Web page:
I've cried and begged, full of the knowledge of God's power. I know that He is the One who has the ability to control everything that happens around me. If He can speak this universe with all its intricacies into existence, it would be simple for Him to put a stop to whatever it is I'm needing to be rescued from--whether it is physical, emotional, financial, or psychological. I know that He can reach down and pull me out of any bad situation, so I pour out my heart to Him through one of those ugly cries, begging for Him to take away the pain.

And if God hears me, if He is truly listening and if He's truly good, He'll swoop in and rescue me. If I don't see things work out the way I want and expect, my human nature tells me that God didn't hear my pleas.

It's easy to forget that we aren't alone in our tears. When Jesus was in the garden, His own tears fell as He begged God to spare Him from the agony of the cross. His anxiety was so intense that His sweat was mixed with blood, a condition known as
hematidrosis which occurs when the tiny capillaries that feed blood to the sweat glands rupture, letting blood seep into the sweat. This condition is said to leave the skin feeling tender. Growing up under Roman rule, Jesus would have seen crucifixions. He would have known all about Roman punishment and all that it entailed. He knew what lay ahead.

He lived His entire life with the knowledge of the cross looming before Him, knowing that the prophet Isaiah was talking about Him when we wrote,

"Indeed, who would ever believe it?
Who would possibly accept what we've been told?
Who has witnessed the awesome power and plan of the Eternal in action?
Out of emptiness He came,
like a tender shoot from rock-hard ground.
He didn't look like anything or anyone of consequence--
He had no physical beauty to attract our attention.
So He was despised and forsaken by men,
this man of suffering,
grief's patient friend.
As if He was a person to avoid, we looked the other way;
He was despised, forsaken, and we took no notice of Him.
Yet it was our suffering He carried,
our pain and distress, our sick-to-the-soul-ness.
We just figured that God had rejected Him,
that God was the reason He hurt so badly.
But He was hurt because of us.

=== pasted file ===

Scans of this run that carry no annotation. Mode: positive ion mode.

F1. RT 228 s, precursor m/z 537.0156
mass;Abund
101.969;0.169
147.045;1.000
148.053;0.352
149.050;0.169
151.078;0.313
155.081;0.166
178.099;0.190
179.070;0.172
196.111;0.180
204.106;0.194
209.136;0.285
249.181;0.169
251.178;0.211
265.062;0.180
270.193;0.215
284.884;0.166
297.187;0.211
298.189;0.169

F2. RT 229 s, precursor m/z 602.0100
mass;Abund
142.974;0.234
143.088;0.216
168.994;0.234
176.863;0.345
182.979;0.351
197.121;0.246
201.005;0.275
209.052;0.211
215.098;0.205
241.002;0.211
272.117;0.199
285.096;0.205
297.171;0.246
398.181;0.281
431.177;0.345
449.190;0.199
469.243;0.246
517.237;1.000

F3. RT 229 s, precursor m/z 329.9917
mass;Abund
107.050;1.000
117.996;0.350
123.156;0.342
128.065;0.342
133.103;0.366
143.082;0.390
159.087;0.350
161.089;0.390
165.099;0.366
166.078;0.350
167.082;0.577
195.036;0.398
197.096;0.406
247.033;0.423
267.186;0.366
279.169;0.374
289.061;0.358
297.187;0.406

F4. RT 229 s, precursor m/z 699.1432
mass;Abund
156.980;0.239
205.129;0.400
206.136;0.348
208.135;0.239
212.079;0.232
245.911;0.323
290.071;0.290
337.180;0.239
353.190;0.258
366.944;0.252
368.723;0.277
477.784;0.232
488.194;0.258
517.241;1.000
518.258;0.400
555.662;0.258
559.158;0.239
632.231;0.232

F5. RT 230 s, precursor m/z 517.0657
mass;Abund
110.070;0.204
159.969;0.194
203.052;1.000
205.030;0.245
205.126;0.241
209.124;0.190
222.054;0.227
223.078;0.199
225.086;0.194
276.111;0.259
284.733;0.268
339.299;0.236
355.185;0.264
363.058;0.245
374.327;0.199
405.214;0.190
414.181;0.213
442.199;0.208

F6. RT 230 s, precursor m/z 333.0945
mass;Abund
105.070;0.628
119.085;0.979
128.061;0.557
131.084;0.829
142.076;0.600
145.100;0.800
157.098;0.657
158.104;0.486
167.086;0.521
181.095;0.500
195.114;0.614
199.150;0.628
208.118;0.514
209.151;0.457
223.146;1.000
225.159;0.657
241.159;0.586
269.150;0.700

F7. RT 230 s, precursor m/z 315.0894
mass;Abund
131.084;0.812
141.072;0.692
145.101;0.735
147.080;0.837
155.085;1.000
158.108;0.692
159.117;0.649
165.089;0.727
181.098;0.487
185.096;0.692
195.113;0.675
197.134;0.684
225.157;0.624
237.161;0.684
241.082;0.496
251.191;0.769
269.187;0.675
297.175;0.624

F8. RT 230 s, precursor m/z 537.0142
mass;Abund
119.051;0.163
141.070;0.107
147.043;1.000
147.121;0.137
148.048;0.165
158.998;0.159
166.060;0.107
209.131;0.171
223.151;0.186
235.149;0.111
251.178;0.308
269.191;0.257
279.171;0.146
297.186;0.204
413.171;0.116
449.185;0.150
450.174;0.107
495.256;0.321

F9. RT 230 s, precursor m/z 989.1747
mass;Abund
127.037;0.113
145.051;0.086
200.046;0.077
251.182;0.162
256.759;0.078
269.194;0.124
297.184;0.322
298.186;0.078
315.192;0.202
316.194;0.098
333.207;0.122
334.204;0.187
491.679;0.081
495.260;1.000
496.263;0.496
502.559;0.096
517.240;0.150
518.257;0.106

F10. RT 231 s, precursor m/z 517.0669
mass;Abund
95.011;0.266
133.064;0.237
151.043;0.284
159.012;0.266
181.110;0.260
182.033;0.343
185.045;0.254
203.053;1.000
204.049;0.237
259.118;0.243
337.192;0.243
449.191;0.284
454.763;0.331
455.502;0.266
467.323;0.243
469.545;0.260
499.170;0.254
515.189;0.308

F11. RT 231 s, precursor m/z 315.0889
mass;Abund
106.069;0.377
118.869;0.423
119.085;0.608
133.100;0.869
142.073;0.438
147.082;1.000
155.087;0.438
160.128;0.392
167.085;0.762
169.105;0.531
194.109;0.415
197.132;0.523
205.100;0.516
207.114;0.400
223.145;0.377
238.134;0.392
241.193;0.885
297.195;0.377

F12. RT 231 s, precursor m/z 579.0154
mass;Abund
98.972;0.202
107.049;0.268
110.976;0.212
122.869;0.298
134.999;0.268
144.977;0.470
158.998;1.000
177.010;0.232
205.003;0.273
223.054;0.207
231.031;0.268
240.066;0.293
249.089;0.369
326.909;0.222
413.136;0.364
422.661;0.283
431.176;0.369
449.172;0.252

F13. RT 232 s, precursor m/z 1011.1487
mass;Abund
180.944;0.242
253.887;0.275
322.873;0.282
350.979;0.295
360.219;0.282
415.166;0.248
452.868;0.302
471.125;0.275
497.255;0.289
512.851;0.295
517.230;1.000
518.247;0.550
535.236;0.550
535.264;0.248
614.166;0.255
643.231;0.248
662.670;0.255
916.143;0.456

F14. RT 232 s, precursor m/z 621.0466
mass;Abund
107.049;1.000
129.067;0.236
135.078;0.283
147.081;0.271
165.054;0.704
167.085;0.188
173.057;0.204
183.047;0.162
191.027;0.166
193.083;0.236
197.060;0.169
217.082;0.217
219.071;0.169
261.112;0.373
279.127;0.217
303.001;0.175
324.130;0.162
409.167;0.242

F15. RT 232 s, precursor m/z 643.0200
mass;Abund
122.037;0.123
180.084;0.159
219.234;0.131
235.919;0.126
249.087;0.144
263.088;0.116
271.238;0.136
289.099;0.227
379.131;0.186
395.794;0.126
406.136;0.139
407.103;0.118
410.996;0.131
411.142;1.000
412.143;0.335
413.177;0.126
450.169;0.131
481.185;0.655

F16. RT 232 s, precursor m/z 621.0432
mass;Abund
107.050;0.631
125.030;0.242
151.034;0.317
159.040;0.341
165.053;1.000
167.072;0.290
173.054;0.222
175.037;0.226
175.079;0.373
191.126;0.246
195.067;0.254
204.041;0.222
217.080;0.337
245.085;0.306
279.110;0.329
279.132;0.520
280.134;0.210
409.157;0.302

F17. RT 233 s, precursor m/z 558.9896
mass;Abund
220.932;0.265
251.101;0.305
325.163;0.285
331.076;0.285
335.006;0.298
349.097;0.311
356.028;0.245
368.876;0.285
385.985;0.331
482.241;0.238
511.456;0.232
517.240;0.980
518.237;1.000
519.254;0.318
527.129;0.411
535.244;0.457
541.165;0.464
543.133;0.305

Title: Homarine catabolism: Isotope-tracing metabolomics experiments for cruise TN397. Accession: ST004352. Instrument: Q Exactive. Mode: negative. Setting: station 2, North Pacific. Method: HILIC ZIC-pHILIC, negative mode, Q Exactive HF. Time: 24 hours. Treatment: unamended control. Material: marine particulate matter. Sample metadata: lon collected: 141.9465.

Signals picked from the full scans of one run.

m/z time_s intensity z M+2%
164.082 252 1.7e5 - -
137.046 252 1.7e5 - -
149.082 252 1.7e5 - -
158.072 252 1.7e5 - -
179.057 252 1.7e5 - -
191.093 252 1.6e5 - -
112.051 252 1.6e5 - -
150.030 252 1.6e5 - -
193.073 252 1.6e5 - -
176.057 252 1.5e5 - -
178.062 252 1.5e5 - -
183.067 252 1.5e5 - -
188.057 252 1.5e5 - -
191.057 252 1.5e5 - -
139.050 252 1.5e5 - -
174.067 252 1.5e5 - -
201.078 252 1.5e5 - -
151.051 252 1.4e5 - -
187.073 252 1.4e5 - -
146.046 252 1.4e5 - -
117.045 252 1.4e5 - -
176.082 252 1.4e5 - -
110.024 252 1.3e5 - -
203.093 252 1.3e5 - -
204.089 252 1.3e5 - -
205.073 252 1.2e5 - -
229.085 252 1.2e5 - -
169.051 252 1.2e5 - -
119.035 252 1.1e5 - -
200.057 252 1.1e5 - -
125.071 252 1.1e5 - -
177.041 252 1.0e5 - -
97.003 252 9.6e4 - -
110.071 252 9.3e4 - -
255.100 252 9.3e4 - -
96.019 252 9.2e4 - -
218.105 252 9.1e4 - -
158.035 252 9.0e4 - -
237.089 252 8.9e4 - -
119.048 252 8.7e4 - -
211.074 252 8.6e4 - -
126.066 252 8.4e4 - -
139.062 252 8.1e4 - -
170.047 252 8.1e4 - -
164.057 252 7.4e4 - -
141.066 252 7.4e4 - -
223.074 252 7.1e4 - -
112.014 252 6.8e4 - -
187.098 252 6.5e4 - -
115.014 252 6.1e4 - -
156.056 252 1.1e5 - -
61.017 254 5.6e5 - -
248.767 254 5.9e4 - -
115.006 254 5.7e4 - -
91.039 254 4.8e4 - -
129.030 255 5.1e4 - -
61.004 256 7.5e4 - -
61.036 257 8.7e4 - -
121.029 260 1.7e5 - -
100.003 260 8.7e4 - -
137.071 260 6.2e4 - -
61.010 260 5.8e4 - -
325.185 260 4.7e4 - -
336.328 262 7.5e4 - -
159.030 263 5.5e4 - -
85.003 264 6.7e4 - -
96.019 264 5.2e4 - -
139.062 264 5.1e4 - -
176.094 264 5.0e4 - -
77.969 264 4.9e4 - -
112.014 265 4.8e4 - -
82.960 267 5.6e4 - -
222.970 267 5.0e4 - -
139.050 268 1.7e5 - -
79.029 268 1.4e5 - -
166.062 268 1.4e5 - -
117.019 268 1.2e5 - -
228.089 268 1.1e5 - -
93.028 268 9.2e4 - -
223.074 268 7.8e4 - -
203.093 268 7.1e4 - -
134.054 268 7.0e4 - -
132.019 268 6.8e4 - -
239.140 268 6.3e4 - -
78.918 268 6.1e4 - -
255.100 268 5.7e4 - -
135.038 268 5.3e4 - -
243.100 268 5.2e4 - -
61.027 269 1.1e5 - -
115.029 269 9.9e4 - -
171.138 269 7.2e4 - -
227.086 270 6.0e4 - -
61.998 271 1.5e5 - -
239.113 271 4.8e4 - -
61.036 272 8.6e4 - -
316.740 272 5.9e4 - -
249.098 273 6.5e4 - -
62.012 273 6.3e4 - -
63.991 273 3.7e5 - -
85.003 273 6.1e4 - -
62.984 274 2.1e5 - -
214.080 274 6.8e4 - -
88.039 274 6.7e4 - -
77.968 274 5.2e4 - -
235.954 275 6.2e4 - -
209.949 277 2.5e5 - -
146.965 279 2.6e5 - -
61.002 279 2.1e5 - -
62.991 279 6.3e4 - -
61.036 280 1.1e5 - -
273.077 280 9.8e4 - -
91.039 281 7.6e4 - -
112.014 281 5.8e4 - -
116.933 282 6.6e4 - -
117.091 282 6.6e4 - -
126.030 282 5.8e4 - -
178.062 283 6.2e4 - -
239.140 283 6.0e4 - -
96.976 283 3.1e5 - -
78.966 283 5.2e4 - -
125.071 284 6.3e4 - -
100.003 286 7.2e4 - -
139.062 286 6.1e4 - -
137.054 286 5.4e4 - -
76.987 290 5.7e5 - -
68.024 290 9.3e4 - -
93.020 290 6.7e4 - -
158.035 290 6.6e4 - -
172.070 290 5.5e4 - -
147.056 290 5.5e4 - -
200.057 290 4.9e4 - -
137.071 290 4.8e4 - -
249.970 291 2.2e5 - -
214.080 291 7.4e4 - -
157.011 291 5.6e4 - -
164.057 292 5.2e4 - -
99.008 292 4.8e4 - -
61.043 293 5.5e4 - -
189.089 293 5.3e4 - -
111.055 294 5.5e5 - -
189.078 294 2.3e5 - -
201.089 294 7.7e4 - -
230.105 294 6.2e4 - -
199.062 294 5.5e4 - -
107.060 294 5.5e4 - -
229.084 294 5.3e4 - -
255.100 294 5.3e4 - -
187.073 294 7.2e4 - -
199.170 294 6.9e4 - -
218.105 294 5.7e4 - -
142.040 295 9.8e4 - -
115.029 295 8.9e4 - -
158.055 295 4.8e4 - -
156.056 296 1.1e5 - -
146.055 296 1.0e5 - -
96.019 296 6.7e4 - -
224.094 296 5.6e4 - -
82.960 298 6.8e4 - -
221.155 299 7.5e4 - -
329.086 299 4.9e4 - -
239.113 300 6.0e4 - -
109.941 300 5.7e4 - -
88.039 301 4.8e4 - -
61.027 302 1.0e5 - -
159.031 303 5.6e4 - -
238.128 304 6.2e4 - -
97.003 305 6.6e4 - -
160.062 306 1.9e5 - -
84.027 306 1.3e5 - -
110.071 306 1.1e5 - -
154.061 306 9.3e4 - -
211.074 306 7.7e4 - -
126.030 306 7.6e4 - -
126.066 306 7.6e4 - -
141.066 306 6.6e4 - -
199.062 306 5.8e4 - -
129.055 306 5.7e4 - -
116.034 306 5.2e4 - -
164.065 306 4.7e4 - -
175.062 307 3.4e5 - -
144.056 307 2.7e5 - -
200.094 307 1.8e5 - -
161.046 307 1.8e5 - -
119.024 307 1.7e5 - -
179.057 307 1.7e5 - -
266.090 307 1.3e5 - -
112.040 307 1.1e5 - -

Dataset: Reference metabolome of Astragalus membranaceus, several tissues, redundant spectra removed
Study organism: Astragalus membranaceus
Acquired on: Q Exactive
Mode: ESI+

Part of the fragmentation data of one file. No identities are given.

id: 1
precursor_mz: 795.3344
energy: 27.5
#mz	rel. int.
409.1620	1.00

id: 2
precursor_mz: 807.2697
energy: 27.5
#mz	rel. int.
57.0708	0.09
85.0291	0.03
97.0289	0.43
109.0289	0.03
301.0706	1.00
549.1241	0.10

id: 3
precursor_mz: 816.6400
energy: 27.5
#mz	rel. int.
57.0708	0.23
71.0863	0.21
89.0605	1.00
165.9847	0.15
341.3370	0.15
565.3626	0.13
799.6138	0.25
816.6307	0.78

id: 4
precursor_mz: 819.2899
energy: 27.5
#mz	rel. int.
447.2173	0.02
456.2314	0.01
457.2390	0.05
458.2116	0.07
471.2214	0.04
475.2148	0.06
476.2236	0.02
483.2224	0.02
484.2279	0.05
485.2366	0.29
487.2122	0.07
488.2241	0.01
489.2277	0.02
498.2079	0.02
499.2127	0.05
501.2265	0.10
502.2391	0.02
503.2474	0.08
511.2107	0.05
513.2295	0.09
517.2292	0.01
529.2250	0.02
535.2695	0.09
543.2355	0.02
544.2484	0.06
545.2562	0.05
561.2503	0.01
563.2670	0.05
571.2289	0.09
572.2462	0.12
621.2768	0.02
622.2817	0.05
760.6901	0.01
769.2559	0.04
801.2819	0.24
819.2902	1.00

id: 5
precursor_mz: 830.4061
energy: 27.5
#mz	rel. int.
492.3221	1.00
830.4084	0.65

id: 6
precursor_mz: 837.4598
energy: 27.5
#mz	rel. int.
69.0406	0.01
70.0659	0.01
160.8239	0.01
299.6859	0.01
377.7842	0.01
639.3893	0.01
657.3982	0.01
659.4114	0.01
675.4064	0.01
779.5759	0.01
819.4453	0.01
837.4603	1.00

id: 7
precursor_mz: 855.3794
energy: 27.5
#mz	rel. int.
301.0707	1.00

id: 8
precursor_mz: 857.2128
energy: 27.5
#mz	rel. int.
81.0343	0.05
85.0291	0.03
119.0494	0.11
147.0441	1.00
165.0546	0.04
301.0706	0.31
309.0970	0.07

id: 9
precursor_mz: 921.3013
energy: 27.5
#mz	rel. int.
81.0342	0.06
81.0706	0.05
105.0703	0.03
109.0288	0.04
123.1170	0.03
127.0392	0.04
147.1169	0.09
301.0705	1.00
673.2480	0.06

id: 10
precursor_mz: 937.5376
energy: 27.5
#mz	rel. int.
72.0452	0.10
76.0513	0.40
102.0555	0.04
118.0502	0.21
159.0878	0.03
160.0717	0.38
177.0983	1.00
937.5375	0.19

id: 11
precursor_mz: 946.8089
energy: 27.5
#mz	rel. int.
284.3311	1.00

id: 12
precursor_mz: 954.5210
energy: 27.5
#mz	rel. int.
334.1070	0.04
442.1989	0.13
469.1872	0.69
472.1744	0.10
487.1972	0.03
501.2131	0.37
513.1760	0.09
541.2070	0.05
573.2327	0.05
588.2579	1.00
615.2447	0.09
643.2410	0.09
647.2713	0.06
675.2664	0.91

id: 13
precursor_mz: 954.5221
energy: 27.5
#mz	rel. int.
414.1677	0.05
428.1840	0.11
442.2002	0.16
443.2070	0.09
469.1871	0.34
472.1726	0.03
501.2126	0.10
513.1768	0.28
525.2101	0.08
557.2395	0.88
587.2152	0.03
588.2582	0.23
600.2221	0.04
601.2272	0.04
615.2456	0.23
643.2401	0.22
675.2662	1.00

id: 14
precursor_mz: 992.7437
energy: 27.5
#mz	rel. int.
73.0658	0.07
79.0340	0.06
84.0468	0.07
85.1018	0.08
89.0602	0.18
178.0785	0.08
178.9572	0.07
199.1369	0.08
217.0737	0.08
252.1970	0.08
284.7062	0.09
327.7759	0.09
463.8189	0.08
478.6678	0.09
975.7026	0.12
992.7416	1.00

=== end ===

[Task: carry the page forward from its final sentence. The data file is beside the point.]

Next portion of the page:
Our wrongdoing wounded and crushed Him.
He endured the breaking that made us whole.
The injuries He suffered became our healing.
We all have wandered off, like shepherdless sheep,
scattered by our aimless striving and endless pursuits;
The Eternal One laid on Him the sins of us all."
Isaiah 53:1-6

In that night in the garden, Jesus was in agony. He knew He was about to be beaten, bloodied, and broken by the very people He came to save. So He spent the night in prayer, begging His Father to rescue Him, to put a stop to the pain.
"When Jesus was on the earth,
a man of flesh and blood,
He offered up prayers and pleas,
groans and tears to the One who could save Him from death.
He was heard because He approached God with reverence.
Although He was a Son,
Jesus learned obedience through the things He suffered."
Hebrews 5:7 & 8

"He was heard..." Jesus was not spared the pain of the cross. His tears in the garden didn't end there--they once again mixed with sweat and blood as He hung on the cross, the blood pouring from just about every inch of His body. It coated the wood of the cross, probably mingling with the others who had hung on that cross before Him. His blood mixed with the blood of thieves and murderers, the worst of criminals in Roman eyes, and He died the death of a criminal. He was ridiculed and spit on, beaten and mocked.
"He was heard..." Despite all He suffered, Jesus was heard. God didn't rescue Him from the bad situation. In fact, He put Jesus right into the middle of the worst punishment the Romans could think up. Jesus watched His friends abandon Him. He looked into the agonized eyes of His mother as He hung on the cross.

"Although He was a Son, He learned obedience through the things He suffered." When I've gone through hard times--the times that have left me crying those ugly cries that make your stomach hurt--there have always been lessons. I haven't seen the lesson in everything yet, but I'm slowly learning. That's not to say that I accept the suffering like Paul, saying that I rejoice in it. I still wallow in self-pity, asking "why me?" and begging for rescue. I'm still working on that lesson, I guess.